Fast, dependable, meticulous. Are bees the ultimate data aggregators? We talk to Loic Cutsem, who heads up international expansion and partnerships of BeeOdiversity, which has, over the past ten years, built and applied its bee-based environmental monitoring system to support action based on the impact and biodiversity data collected by bees.
Based on internationally renowned expert Dr. Bach Kim Nguyen’s Ph.D. work on the demise of the bee and the loss of biodiversity, Cutsem transformed this approach into a business model to help actors in the private and public sectors become leaders in biodiversity.
Cutsem explains “bees can serve as really interesting bioindicators” and that using bees as “data drones” to assimilate granular localized data about pesticides, plant biodiversity, heavy metals, and pollutants is perfectly scalable with the help of trained beekeepers.
Samples from the nectar and pollen of the billions of flowers and plants in a bee’s 700-hectare territory allow for above ground insights while soil DNA and plant DNA insights and metrics can be used to generate tailored recommendations and adapted actions for stakeholders to interface with nature in a more complimentary way.
Cutsem explains that although decarbonization and risk frameworks were well established ten years ago when BeeOdiversity started, “we’ve been patient, and we’ve definitely seen more momentum picking up in the last one or two years now, and we really feel nature and biodiversity is becoming what carbon has been for the last ten years…companies are increasingly aware of the risks and opportunities.”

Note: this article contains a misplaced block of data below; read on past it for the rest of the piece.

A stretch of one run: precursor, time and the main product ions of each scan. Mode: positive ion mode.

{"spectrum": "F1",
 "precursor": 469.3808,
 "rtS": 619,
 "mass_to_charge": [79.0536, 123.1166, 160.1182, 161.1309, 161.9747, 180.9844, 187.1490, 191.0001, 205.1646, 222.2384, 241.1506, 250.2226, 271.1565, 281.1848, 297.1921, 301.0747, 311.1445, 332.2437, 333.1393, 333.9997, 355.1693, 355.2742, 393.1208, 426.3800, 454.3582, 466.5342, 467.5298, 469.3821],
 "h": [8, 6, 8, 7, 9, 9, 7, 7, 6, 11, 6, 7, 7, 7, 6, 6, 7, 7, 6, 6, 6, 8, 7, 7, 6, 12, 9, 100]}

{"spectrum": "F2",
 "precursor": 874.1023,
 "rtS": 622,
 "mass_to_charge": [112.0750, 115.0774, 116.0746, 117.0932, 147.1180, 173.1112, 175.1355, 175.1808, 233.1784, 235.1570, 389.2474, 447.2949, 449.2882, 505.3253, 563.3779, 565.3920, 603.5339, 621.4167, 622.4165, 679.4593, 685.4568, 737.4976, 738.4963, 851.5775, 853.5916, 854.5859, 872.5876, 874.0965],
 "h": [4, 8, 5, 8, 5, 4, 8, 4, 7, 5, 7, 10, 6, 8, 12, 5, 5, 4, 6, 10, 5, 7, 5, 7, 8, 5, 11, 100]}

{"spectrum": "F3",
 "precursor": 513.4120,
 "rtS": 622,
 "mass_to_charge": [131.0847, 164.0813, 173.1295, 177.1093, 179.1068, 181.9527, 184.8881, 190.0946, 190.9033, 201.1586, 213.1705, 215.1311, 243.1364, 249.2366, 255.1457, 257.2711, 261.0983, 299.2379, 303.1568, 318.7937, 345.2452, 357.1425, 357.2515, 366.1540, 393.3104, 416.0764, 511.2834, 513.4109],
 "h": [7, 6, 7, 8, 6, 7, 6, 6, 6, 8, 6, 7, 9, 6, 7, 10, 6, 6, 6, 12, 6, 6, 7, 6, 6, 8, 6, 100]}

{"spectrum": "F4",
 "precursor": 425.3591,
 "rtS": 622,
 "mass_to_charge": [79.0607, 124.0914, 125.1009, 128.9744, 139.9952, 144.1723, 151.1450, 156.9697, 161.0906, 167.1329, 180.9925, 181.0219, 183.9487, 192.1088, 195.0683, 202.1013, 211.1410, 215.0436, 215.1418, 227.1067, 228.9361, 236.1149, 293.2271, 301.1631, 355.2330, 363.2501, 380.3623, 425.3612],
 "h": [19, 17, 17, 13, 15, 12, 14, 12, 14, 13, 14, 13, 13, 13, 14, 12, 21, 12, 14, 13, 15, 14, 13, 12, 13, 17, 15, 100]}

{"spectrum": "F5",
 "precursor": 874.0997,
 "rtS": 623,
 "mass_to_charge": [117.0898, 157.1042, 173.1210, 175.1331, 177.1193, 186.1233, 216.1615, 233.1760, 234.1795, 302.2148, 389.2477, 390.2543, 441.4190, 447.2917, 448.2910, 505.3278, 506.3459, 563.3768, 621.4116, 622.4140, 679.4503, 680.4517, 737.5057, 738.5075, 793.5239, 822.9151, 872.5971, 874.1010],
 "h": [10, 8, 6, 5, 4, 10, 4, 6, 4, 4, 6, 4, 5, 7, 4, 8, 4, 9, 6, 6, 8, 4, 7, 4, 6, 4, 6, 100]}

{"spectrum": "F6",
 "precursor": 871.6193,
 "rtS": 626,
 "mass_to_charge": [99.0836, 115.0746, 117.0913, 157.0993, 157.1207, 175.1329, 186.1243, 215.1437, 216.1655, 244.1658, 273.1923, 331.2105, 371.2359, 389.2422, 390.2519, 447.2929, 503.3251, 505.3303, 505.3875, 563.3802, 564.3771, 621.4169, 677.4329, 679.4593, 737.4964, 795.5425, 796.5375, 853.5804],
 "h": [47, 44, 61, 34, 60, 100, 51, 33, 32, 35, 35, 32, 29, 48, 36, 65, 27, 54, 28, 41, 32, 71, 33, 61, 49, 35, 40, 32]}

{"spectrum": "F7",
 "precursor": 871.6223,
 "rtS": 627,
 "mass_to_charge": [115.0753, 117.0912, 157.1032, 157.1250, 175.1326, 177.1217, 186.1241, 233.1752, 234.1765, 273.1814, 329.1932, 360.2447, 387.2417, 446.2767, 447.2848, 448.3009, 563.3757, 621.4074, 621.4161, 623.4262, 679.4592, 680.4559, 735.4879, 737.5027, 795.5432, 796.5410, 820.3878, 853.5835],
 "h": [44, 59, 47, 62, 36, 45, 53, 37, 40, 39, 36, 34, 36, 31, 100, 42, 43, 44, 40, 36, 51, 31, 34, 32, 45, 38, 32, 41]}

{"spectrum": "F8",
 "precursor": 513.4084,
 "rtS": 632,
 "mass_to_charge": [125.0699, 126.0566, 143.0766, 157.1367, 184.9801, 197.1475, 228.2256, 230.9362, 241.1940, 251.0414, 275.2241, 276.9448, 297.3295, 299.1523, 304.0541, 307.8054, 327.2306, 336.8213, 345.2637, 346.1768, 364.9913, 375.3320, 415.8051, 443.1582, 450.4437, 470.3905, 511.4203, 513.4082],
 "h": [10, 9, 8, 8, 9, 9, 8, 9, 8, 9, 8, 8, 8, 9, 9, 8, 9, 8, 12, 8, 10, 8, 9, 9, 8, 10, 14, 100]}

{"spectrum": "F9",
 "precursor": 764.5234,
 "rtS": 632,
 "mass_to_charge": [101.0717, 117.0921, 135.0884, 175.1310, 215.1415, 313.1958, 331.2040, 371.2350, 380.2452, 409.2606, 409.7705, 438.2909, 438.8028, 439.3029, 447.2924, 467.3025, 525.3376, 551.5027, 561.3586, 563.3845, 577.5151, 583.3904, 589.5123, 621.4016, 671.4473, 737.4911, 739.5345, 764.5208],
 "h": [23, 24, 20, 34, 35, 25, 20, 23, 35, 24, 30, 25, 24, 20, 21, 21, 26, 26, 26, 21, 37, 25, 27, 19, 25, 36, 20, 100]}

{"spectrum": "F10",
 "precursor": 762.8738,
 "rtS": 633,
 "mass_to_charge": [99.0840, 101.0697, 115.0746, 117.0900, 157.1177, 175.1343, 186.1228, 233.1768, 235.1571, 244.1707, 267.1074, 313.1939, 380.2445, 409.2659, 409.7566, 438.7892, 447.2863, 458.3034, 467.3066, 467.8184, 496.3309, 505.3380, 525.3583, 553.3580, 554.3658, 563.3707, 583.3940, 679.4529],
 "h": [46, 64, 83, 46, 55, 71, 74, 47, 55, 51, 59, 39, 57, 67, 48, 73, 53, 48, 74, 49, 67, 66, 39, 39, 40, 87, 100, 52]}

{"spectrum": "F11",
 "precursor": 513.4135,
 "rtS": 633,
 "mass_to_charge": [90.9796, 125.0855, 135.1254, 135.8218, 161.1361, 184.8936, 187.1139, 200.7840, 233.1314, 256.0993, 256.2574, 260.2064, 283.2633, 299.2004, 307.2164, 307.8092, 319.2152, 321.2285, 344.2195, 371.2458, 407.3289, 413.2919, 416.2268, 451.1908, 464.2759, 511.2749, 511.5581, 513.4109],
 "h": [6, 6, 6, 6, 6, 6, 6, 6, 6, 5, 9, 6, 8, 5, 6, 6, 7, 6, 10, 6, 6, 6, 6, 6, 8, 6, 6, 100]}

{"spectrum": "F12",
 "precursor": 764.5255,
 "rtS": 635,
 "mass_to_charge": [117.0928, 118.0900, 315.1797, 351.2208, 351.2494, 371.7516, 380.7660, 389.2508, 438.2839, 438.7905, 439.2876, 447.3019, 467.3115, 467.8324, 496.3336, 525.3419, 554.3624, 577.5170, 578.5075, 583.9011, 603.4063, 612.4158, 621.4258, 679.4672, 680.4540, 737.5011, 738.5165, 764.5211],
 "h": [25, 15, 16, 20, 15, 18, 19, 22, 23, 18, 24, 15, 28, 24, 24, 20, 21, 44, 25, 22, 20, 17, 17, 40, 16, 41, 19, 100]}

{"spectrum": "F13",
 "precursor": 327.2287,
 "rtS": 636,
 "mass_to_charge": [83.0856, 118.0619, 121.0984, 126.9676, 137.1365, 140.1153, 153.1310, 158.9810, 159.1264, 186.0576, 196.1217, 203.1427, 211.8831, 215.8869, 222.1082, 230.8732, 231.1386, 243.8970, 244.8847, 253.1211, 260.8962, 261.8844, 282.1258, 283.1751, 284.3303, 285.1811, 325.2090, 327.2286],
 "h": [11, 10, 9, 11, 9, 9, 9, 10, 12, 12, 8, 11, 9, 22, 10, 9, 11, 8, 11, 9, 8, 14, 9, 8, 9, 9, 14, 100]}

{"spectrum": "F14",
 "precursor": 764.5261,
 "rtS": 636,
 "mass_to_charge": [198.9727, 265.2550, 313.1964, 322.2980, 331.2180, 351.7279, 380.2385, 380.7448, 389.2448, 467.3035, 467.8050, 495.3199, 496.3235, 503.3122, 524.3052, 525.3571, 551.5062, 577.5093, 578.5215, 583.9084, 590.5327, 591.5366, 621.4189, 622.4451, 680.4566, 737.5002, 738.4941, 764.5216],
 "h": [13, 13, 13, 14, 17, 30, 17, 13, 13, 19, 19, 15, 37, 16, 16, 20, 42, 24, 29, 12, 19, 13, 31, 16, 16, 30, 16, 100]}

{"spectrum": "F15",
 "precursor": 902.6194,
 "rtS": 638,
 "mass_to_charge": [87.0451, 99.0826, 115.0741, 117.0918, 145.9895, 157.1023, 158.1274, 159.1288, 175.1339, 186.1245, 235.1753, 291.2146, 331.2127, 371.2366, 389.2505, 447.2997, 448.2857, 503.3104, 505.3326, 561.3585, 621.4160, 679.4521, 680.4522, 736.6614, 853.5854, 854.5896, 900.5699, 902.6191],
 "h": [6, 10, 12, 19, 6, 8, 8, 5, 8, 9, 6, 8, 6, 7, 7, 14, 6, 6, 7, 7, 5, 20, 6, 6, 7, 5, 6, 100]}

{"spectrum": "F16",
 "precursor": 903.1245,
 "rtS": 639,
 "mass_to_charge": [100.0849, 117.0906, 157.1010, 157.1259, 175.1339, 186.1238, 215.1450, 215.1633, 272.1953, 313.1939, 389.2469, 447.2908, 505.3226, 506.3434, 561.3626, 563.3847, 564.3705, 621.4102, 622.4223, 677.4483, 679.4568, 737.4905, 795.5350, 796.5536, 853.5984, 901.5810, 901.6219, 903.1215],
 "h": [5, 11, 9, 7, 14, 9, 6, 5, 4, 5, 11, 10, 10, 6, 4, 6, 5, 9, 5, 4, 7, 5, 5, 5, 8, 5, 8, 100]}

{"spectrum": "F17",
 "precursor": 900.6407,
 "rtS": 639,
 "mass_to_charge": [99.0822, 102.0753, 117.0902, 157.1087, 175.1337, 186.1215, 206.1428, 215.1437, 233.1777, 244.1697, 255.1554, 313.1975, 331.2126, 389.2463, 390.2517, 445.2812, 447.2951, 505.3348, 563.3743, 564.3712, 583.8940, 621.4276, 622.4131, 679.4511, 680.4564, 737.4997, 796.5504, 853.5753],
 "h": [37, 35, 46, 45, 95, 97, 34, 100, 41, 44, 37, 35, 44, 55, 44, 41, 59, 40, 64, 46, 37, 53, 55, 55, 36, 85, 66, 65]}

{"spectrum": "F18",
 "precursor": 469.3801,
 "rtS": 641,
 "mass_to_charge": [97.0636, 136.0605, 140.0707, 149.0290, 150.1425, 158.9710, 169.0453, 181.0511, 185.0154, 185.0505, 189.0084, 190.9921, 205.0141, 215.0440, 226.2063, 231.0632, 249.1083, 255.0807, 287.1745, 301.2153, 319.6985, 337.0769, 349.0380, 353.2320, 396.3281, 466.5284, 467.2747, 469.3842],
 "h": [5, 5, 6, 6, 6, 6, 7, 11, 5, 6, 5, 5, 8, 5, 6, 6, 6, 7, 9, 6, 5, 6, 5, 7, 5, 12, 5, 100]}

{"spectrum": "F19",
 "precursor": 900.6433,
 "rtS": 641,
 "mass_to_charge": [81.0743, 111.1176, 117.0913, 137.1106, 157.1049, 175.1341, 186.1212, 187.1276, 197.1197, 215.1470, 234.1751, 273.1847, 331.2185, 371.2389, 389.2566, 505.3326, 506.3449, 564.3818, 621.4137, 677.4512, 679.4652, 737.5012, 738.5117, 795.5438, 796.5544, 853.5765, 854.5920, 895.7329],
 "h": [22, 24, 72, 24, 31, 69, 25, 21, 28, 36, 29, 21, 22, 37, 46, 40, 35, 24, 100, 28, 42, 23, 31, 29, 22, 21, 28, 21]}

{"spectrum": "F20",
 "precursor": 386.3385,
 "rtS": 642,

Noting that although they are looking to solve a key gap between giving a local approach a global stage, they are still filling in valuable metric-based gaps in nature tech.
Today BeeOdiversity’s clients are in the industries of real estate, construction, agrifoods, energy, cities and municipalities, and anyone who depends on nature for products or services. Cutsem postulates that after seeing the turnout from the private sector at the recent UN Biodiversity Conference in Montreal (COP 15), which ended in a landmark biodiversity agreement akin to the Paris Agreement, means that the interest and innovation in nature-based metrics to meet disclosure mandates has only just begun.
Cutsem says that public authorities have a key role in sourcing nature-positive solutions through policies, frameworks, and regulations, but ultimately, much of the onus falls on consumer citizens as buyers and activities to drive the agenda forward.
As the field of nature tech goes, Cutsem says his message to how students and public actors can ready themselves to be part of a global transition is to start building their bioengineering muscles and go beyond the carbon neutral agenda. Instead, he recommends looking towards the biodiversity and nature agenda as it will increasingly present risks and opportunities.
Interested to learn more? Listen to the full episode now on Spotify!